______________________________________       % increase in  Dose survival time______________________________________  800  16  400  0, 4  200  54, 56  100  17, 39   50  27, 29______________________________________

2,3,4-trihydroxybenzohydroxamic acid

______________________________________          % increase inDose mg/kg     survival time______________________________________200            Toxic100            16 50             8 25            10______________________________________

The above data clearly show the enhanced anti-tumor activity of trihydroxybenzohydroxamic acid where the hydroxy groups are vicinal but no hydroxyl is ortho. Similar data are available for the vicinal dihydroxybenzohydroxamic acids with and without an ortho-hydroxy substituent in an L-1210 leukemic test in mice as follows:

3,4-dihydroxybenzohydroxamic acid

______________________________________          % increase inDose mg/kg     survival time______________________________________800            Toxic643            65600            94, 103543            77500            84453            125300            56100            25______________________________________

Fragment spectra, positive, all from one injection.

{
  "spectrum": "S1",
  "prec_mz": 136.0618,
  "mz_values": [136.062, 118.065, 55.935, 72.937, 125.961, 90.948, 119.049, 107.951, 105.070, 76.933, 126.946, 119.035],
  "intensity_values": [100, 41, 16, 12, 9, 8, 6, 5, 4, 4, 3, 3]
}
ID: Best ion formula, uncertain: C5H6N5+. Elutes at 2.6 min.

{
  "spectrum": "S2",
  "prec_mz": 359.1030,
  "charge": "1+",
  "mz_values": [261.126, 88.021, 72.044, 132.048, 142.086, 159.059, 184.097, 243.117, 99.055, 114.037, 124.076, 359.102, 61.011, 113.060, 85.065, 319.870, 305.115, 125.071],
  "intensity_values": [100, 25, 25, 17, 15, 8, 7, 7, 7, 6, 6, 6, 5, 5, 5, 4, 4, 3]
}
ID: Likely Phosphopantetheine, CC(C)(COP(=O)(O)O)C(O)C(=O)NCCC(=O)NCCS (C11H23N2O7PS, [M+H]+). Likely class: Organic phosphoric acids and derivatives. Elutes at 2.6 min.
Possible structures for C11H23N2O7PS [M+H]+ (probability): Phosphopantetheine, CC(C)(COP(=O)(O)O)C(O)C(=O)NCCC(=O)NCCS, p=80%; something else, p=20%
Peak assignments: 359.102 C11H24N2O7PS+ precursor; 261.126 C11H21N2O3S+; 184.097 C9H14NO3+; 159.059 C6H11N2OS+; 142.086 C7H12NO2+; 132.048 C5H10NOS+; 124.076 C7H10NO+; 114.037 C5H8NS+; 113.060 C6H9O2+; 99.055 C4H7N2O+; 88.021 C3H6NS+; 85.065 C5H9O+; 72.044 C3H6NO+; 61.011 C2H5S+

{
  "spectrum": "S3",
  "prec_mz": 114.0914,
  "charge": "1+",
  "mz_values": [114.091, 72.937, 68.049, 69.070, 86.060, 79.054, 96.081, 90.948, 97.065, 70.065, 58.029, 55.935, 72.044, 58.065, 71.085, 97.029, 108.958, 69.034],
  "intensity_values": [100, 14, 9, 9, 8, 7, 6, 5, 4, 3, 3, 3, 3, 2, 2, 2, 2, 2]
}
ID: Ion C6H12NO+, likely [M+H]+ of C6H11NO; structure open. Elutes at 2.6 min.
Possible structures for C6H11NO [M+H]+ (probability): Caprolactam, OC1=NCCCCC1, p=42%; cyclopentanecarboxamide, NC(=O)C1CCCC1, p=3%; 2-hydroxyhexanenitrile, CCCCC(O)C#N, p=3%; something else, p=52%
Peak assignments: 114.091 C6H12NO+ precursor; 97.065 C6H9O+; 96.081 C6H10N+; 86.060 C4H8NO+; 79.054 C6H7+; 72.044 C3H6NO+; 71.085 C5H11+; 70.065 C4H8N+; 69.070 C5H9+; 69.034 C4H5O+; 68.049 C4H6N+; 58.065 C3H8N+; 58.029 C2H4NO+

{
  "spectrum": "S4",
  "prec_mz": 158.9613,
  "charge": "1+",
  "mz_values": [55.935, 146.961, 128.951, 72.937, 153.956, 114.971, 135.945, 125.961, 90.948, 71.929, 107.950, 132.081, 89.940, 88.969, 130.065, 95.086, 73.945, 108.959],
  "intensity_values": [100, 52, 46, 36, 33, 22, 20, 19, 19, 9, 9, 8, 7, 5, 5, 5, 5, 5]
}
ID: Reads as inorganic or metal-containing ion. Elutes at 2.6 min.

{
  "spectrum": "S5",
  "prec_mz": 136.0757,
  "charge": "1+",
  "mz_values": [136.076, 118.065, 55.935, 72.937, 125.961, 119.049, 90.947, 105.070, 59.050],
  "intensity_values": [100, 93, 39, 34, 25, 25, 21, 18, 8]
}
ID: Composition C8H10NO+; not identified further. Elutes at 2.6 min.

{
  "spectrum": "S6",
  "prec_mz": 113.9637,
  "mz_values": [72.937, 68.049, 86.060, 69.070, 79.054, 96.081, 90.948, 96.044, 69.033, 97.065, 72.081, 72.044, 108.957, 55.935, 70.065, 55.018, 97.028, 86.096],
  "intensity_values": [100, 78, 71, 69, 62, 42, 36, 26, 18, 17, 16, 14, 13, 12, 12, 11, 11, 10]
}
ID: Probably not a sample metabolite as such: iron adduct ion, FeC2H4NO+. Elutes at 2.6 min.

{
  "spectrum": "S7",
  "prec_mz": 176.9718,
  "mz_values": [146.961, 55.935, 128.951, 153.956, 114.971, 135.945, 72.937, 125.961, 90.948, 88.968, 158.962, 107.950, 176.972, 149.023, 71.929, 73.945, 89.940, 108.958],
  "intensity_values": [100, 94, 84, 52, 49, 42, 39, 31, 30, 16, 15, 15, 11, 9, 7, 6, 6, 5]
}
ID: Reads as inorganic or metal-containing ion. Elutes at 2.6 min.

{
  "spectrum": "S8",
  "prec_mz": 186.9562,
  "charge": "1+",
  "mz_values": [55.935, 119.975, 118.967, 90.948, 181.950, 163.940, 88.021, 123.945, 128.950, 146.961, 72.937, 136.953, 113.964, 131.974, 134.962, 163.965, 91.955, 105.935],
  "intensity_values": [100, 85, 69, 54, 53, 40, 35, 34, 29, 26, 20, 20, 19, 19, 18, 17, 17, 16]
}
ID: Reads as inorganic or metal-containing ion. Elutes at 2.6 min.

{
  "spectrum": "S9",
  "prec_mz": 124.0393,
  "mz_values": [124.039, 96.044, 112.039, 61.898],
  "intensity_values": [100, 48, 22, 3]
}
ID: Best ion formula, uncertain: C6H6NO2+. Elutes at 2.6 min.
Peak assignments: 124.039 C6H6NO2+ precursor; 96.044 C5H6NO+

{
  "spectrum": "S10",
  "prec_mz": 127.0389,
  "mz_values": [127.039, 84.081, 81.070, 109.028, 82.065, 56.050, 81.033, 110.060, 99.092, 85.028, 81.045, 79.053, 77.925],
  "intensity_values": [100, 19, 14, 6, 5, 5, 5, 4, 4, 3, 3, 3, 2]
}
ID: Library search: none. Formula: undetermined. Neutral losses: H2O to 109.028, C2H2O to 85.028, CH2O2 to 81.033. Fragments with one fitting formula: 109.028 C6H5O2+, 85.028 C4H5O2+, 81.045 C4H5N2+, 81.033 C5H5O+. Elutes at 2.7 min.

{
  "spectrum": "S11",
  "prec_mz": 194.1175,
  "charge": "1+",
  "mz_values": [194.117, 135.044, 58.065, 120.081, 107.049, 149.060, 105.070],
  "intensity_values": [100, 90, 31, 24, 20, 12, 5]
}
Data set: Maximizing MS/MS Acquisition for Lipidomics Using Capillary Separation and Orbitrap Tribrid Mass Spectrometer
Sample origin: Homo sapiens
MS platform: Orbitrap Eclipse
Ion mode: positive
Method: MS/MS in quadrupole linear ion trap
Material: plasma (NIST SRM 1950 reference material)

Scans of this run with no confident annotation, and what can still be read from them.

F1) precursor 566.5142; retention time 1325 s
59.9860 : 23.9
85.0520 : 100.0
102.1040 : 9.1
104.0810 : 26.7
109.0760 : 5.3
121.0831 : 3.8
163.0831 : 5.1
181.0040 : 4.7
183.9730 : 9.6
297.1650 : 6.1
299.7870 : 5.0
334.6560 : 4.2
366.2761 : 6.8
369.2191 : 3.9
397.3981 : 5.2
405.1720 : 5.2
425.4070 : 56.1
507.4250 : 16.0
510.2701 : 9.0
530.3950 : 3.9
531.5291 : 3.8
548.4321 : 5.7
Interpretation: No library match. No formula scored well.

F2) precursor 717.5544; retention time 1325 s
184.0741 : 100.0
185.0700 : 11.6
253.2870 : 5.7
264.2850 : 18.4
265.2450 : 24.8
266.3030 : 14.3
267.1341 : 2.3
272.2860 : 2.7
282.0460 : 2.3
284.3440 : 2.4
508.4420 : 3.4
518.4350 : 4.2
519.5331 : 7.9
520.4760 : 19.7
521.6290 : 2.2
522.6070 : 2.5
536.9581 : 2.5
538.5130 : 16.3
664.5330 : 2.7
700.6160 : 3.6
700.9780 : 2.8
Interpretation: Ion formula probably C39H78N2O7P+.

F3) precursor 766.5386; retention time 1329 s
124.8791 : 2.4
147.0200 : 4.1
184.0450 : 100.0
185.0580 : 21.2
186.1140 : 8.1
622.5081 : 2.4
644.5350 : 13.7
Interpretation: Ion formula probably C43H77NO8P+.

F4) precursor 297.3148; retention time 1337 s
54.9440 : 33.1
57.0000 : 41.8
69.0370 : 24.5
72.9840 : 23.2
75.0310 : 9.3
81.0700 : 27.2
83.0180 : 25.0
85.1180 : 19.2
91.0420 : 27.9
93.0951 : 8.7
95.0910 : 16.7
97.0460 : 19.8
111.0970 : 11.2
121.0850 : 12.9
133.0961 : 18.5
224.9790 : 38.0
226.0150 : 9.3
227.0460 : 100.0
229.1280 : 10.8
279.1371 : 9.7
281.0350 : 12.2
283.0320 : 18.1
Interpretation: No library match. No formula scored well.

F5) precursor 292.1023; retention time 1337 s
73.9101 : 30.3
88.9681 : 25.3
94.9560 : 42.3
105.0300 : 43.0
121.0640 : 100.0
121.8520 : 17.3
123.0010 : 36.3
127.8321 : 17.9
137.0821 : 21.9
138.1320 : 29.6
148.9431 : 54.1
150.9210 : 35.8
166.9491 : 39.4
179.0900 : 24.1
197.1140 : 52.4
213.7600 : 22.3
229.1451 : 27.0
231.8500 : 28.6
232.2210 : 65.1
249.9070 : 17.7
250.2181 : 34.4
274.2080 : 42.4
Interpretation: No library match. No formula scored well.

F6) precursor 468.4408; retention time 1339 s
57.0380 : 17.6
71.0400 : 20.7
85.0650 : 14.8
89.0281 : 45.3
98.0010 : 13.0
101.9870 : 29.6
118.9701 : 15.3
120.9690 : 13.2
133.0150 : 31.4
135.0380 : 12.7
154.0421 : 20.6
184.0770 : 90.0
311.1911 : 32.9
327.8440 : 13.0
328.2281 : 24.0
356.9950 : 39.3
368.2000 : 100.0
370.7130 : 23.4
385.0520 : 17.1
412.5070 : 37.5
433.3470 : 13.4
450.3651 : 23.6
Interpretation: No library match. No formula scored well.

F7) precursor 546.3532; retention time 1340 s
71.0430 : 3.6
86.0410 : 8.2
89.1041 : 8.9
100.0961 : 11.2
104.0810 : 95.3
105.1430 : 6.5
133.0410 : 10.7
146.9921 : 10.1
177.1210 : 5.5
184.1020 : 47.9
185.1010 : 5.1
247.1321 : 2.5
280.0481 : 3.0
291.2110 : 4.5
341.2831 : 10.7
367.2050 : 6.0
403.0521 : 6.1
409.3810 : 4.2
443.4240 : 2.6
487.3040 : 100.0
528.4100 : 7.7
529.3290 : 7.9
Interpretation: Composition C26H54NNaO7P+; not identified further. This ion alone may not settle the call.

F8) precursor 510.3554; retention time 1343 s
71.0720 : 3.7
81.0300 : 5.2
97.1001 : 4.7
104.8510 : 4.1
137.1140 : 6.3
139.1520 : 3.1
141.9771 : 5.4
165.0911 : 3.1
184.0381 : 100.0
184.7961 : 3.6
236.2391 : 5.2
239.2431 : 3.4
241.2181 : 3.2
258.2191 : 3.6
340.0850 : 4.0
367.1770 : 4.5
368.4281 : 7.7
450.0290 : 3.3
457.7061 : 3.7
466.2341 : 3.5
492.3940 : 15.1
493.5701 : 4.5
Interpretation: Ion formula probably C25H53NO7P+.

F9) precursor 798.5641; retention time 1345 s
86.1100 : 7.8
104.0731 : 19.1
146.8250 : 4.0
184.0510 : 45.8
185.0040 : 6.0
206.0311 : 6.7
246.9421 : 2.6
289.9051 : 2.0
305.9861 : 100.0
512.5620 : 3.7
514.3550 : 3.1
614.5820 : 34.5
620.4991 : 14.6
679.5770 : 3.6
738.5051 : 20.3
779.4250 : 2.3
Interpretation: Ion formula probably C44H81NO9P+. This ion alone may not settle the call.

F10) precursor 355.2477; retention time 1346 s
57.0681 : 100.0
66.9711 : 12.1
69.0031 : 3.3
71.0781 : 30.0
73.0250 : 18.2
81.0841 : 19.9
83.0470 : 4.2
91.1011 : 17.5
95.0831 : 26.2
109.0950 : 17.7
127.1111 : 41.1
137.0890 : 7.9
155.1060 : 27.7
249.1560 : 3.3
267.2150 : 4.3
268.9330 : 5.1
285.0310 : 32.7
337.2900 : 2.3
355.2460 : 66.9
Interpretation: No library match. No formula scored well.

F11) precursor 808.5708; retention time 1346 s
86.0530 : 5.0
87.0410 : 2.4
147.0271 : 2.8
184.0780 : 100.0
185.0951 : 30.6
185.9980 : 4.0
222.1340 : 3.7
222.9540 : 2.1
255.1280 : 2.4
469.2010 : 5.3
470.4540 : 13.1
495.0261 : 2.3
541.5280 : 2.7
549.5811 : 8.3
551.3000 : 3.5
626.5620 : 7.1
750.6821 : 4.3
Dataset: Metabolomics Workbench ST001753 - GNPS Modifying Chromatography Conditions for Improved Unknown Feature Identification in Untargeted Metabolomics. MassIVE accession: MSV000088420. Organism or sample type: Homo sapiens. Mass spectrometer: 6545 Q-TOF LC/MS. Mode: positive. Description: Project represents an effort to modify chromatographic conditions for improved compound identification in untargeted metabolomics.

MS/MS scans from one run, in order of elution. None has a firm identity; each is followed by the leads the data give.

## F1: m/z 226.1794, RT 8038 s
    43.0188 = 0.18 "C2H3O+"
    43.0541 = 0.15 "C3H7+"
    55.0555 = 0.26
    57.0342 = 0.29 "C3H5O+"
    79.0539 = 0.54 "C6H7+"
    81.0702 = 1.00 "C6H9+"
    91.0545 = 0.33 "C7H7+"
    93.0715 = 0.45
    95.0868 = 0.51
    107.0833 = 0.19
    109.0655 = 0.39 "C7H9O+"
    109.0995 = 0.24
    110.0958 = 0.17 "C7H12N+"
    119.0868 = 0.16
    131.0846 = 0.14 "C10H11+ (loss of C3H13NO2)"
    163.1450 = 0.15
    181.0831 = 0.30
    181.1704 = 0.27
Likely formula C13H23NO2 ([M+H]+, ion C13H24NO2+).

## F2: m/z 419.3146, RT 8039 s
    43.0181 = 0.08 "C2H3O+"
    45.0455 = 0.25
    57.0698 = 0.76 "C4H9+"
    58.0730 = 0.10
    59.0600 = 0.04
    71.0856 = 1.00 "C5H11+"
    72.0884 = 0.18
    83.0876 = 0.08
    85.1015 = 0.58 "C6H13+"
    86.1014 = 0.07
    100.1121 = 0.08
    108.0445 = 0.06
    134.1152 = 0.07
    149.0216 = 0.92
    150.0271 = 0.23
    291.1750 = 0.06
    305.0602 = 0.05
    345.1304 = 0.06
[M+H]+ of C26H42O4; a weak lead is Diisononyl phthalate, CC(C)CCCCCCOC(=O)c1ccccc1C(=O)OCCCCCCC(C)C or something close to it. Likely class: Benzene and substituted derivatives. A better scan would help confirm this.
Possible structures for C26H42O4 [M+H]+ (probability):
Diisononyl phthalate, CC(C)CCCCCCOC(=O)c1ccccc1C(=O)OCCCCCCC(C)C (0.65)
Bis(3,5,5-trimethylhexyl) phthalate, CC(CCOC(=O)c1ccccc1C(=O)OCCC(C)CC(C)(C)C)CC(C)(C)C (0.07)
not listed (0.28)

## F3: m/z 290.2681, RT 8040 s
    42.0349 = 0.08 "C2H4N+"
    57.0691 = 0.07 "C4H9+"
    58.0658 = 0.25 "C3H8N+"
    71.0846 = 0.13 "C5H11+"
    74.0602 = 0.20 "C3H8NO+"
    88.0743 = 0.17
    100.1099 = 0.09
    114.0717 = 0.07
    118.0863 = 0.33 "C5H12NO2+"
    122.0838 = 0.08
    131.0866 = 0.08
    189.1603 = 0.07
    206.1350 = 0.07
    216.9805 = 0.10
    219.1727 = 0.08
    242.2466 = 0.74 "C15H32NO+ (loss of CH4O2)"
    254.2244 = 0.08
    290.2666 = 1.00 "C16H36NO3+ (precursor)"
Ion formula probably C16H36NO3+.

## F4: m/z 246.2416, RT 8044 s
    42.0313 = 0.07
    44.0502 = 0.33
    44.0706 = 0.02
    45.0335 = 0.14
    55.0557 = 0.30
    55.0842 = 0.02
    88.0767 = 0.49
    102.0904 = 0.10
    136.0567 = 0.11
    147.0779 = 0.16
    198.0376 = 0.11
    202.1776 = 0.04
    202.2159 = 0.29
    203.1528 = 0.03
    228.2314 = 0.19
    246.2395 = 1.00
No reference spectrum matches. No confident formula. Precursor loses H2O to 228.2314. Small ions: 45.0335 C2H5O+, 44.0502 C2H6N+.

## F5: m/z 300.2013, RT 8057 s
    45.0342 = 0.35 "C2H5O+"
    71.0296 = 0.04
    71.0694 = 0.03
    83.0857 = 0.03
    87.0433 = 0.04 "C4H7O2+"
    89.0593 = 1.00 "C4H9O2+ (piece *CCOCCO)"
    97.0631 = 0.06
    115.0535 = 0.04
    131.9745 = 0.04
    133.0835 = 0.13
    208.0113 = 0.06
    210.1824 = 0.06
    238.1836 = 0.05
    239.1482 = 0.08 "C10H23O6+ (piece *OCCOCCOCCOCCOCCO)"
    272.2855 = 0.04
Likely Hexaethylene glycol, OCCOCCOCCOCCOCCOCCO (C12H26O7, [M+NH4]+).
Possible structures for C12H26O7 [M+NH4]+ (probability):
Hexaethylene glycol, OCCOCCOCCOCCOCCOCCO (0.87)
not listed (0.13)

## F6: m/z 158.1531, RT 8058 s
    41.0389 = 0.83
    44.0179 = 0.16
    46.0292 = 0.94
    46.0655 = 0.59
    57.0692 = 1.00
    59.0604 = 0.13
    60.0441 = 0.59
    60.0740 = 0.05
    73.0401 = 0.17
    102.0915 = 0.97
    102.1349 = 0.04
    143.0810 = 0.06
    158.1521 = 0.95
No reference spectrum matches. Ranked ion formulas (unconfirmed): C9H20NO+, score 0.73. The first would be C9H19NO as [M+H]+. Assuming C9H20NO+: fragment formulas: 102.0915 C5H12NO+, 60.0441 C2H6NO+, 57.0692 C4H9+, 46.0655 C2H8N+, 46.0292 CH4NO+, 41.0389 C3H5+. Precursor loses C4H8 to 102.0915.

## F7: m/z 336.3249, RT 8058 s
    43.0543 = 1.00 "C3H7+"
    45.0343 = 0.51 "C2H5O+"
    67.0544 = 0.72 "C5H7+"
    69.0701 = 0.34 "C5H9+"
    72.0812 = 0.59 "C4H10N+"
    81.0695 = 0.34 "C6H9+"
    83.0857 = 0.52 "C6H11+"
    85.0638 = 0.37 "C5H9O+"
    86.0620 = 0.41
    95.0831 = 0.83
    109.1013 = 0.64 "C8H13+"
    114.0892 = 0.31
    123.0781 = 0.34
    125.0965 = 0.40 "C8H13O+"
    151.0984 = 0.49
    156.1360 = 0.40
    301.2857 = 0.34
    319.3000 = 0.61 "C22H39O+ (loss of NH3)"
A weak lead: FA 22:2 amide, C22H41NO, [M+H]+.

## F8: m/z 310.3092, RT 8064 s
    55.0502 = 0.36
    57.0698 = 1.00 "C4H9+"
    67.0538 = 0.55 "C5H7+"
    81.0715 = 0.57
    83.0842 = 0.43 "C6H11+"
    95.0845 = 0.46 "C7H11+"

2,3-dihydroxybenzohydroxamic acid

______________________________________          % increase inDose mg/kg     survival time______________________________________500            Toxic450            about 0300            about 0, toxic200            6, 36______________________________________

In a direct side-by-side comparison with L-1210 leukemia, the following results were obtained.

3,4-dihydroxybenzohydroxamic acid

______________________________________          % increase inDose mg/kg     survival time______________________________________500            70250            32______________________________________

2,3-dihydroxybenzohydroxamic acid

______________________________________          % increase inDose mg/kg     survival time______________________________________250            16125             0______________________________________

The superiority as anti-leukemic drugs of the 3,4 and 3,4,5 hydroxysubstitution patterns in the novel benzhydroxamic derivatives of this invention compared with the 2,3 and 2,3,4 hydroxy substitution patterns of the prior art compounds is clearly established by the above data.

Patent Citations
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US2849480 *Oct 5, 1956Aug 26, 1958Algird KreuchunasProcess for the preparation of 2, 3, 6-trihydroxybenzoic acid and derivatives
US3422141 *Mar 23, 1967Jan 14, 1969Haessle Ab3,4-dihydroxyphenylalkanamides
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U.S. Classification562/621, 560/70, 560/75, 562/476, 564/170
International ClassificationA61K31/165
Cooperative ClassificationA61K31/165
European ClassificationA61K31/165